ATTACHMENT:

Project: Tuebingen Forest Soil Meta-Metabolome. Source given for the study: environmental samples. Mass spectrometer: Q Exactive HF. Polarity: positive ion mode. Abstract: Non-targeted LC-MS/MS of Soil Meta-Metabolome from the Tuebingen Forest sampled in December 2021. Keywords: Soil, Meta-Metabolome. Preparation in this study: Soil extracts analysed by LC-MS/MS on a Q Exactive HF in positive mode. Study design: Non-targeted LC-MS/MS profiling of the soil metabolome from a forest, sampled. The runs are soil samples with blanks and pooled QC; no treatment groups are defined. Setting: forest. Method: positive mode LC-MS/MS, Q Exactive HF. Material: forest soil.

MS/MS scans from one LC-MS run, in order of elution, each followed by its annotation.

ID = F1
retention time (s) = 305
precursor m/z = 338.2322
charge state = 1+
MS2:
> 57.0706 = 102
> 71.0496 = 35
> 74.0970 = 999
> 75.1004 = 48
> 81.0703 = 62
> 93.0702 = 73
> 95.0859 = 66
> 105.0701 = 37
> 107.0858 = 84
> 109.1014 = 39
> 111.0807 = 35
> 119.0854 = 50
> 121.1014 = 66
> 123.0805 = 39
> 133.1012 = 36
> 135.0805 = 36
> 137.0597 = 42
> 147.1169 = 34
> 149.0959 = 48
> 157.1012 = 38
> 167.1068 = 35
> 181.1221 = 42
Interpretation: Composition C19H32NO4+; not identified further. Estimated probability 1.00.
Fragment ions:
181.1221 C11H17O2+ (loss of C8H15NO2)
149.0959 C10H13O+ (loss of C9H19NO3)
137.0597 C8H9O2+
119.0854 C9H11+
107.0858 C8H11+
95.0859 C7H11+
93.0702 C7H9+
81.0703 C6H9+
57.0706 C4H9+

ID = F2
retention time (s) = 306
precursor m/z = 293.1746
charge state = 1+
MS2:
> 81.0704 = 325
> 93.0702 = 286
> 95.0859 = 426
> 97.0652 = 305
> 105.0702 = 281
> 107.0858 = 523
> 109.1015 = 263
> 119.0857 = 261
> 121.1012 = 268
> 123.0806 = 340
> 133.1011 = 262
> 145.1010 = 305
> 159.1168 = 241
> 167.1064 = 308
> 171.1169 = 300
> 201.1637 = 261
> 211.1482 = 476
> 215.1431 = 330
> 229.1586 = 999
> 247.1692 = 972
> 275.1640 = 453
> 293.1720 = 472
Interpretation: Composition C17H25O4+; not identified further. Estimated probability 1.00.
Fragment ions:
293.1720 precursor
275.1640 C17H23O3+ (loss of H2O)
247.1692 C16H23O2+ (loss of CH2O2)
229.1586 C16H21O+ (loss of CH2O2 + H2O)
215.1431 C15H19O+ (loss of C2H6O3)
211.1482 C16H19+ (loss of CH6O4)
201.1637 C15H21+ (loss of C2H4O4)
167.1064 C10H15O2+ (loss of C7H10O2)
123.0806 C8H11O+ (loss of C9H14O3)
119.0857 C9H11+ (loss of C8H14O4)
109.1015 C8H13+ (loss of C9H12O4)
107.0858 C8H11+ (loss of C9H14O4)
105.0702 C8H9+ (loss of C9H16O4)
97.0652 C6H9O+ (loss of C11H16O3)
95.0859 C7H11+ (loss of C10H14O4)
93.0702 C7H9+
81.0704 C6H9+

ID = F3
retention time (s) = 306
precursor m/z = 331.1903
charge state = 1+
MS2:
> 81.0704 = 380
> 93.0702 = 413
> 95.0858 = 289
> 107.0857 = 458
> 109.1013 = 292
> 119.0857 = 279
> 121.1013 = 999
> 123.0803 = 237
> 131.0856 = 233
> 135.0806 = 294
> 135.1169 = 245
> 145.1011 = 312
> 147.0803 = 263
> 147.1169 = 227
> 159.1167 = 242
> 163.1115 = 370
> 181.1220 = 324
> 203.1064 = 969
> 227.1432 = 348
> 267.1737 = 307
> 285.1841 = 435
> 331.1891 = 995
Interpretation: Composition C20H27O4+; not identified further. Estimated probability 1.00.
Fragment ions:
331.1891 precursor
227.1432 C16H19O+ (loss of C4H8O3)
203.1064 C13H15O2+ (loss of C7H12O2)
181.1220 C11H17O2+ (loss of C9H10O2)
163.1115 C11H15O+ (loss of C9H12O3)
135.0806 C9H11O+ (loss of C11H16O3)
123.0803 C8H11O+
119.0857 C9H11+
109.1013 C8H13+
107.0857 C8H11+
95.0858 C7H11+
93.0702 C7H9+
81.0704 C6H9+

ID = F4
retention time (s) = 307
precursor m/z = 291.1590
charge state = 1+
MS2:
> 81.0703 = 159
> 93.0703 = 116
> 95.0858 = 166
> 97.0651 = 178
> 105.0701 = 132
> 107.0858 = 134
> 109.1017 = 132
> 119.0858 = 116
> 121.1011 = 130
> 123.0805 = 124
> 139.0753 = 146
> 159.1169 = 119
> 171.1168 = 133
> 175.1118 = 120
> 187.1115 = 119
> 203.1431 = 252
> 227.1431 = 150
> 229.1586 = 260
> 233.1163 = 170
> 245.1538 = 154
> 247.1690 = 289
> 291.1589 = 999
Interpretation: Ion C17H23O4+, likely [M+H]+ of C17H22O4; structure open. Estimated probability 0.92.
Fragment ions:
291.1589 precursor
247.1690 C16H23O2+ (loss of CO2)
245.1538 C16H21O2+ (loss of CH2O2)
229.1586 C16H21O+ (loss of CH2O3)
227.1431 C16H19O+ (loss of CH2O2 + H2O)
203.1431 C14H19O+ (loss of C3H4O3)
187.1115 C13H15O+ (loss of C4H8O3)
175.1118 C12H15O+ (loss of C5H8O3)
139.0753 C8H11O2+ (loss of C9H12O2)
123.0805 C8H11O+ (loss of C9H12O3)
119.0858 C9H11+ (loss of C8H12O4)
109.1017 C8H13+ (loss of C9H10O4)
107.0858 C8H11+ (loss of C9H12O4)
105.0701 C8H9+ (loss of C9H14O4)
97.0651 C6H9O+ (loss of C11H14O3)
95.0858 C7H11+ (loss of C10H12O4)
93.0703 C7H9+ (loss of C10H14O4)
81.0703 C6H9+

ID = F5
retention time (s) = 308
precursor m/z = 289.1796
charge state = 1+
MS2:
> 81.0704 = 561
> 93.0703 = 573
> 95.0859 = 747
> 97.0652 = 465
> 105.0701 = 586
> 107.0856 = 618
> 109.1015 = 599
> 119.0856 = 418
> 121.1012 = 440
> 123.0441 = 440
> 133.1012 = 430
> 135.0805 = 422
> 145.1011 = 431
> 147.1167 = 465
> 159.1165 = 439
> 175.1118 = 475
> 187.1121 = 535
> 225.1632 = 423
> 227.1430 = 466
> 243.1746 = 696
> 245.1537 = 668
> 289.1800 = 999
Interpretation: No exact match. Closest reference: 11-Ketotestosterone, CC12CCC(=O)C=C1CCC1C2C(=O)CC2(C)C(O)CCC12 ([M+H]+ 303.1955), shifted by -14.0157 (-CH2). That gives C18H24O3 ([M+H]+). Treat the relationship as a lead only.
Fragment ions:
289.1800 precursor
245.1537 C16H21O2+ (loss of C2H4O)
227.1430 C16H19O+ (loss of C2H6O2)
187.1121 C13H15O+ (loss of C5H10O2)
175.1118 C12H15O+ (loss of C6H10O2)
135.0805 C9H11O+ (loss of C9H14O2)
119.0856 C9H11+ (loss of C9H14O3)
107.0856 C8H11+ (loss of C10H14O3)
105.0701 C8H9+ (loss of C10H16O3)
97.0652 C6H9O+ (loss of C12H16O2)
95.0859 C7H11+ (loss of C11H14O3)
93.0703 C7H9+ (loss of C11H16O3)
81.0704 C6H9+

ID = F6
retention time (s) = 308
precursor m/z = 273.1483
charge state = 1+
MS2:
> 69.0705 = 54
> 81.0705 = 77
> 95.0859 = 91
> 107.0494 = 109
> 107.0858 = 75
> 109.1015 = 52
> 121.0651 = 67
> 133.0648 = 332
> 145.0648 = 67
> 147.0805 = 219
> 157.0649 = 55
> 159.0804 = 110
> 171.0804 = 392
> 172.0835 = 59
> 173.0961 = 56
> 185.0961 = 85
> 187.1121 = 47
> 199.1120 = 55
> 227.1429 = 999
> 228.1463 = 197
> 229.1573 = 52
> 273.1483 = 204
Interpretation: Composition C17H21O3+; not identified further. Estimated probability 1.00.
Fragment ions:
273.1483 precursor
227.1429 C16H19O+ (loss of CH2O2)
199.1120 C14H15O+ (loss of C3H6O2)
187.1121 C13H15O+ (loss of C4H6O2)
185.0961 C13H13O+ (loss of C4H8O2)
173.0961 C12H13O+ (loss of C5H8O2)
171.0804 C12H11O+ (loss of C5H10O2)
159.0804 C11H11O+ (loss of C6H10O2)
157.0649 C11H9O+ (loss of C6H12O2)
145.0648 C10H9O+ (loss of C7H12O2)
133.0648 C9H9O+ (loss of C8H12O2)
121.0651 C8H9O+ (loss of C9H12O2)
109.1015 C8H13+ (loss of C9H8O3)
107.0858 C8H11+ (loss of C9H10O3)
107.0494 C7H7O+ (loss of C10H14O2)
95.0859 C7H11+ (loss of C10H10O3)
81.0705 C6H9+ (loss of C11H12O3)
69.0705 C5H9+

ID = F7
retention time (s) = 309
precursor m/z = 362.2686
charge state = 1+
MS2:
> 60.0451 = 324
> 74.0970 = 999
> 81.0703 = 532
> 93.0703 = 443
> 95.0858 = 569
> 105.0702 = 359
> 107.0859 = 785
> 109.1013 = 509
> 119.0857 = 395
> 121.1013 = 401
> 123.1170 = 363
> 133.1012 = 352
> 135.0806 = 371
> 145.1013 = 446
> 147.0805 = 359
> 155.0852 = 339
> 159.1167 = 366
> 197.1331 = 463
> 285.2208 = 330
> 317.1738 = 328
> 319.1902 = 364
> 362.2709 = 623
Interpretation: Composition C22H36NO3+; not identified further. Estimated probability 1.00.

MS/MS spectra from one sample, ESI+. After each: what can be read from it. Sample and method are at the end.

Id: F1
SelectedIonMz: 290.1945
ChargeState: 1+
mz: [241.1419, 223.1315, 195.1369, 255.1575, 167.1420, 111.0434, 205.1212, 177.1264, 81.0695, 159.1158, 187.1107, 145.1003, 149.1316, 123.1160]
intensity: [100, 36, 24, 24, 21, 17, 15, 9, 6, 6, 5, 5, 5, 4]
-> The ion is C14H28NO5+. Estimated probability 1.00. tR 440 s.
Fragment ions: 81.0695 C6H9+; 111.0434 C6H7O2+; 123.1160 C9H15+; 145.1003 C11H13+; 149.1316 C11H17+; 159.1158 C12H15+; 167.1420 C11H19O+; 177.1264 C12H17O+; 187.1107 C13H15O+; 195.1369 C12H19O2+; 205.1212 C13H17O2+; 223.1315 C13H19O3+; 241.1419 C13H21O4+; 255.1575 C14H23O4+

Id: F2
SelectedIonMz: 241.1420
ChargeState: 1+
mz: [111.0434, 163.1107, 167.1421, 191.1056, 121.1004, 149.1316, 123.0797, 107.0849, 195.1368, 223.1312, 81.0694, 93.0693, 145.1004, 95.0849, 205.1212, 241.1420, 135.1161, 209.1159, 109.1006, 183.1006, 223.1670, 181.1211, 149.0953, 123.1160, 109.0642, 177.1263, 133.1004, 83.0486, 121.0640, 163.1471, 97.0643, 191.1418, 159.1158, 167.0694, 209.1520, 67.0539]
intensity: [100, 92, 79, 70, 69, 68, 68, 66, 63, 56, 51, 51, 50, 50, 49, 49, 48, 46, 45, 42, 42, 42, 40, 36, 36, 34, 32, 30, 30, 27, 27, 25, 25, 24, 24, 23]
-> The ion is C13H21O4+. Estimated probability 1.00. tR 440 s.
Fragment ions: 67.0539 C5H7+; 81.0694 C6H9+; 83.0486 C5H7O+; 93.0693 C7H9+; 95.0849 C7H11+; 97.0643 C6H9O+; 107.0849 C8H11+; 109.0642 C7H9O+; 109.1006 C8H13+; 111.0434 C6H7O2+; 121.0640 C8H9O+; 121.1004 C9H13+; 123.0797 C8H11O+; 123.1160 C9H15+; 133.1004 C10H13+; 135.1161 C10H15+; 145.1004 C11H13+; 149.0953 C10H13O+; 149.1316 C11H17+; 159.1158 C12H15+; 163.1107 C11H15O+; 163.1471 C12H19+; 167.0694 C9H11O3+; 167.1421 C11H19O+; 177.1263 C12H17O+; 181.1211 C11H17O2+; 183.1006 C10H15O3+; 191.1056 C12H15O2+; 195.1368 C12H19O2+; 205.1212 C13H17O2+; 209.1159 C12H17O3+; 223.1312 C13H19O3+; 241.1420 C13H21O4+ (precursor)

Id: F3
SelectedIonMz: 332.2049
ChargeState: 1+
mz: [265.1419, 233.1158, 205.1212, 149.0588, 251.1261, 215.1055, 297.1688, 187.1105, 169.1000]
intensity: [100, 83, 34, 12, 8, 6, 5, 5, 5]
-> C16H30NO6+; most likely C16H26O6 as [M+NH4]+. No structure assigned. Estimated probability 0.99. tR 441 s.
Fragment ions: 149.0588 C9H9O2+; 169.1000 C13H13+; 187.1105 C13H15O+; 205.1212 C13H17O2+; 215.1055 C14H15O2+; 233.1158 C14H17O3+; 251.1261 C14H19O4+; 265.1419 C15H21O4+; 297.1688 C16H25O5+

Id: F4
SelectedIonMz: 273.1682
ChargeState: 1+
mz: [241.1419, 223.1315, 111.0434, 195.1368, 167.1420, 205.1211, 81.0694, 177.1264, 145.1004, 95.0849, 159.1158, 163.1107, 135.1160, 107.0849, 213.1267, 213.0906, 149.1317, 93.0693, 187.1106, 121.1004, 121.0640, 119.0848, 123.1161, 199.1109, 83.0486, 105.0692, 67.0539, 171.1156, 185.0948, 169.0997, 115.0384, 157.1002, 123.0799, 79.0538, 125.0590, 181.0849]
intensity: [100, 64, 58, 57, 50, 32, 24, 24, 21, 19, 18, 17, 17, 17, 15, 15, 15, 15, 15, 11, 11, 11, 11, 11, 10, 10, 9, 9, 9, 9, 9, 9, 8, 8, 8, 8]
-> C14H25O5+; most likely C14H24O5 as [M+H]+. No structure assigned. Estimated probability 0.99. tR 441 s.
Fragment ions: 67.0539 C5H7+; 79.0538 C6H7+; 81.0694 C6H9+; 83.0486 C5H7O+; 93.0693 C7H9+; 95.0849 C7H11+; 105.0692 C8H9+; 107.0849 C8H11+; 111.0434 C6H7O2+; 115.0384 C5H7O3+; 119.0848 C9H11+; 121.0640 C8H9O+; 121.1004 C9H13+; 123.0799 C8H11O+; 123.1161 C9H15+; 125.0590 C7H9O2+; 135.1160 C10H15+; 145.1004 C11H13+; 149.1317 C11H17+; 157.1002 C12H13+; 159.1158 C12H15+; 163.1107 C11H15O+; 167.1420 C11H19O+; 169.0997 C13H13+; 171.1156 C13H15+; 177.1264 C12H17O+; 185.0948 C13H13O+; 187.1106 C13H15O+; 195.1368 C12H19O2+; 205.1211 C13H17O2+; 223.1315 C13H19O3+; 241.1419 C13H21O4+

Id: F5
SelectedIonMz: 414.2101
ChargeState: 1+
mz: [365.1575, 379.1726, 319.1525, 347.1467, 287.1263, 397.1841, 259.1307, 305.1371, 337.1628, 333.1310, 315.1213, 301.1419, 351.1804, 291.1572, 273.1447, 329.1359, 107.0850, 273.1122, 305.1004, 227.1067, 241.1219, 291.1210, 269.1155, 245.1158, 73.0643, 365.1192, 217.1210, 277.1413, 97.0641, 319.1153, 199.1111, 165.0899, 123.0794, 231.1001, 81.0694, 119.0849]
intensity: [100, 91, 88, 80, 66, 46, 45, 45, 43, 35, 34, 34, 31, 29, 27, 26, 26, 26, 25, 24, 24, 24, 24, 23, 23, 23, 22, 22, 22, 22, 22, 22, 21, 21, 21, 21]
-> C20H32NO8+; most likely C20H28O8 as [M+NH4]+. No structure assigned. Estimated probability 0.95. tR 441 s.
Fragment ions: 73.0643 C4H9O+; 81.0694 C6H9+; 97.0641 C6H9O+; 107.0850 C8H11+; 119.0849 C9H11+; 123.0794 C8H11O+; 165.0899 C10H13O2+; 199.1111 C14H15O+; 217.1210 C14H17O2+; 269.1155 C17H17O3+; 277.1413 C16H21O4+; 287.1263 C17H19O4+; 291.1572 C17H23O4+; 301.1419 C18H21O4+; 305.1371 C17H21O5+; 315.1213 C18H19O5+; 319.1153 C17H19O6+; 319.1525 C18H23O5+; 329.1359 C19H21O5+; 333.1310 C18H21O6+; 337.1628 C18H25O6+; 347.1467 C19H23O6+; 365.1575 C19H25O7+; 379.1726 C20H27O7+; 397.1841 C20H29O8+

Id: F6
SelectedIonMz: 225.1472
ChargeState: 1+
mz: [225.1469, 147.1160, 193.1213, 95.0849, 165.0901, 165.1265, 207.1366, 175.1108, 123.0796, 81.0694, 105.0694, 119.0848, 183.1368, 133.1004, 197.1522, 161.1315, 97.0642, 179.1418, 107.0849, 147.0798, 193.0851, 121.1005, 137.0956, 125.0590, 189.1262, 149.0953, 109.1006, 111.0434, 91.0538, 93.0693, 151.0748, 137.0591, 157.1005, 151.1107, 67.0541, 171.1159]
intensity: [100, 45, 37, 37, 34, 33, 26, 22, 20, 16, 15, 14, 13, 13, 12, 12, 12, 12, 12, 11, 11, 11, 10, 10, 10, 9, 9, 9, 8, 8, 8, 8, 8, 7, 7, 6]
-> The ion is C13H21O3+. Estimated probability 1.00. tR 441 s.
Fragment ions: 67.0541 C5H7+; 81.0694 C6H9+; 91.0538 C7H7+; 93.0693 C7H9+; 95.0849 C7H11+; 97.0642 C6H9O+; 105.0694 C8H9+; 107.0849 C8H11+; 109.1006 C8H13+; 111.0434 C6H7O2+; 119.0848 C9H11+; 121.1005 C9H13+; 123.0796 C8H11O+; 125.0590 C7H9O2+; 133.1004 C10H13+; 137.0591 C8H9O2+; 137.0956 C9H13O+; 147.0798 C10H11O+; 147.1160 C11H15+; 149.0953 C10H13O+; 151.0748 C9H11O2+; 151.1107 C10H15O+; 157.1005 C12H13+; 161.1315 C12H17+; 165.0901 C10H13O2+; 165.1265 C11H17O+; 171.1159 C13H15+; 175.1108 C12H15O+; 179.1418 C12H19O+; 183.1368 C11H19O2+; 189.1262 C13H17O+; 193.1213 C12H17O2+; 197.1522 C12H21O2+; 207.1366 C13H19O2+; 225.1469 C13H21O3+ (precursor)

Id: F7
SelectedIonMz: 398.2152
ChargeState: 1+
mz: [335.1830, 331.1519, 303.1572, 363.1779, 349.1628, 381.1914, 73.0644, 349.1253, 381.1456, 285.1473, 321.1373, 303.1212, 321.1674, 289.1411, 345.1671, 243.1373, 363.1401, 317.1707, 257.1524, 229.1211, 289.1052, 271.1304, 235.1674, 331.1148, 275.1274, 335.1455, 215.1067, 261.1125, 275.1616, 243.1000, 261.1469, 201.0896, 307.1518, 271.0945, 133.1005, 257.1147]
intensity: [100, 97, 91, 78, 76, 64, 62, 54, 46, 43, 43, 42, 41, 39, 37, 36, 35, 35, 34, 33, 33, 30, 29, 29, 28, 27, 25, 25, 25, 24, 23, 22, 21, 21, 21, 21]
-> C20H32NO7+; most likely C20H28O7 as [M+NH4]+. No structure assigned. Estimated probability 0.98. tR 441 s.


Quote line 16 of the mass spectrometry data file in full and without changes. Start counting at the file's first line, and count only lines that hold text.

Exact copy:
> 107.0858 = 84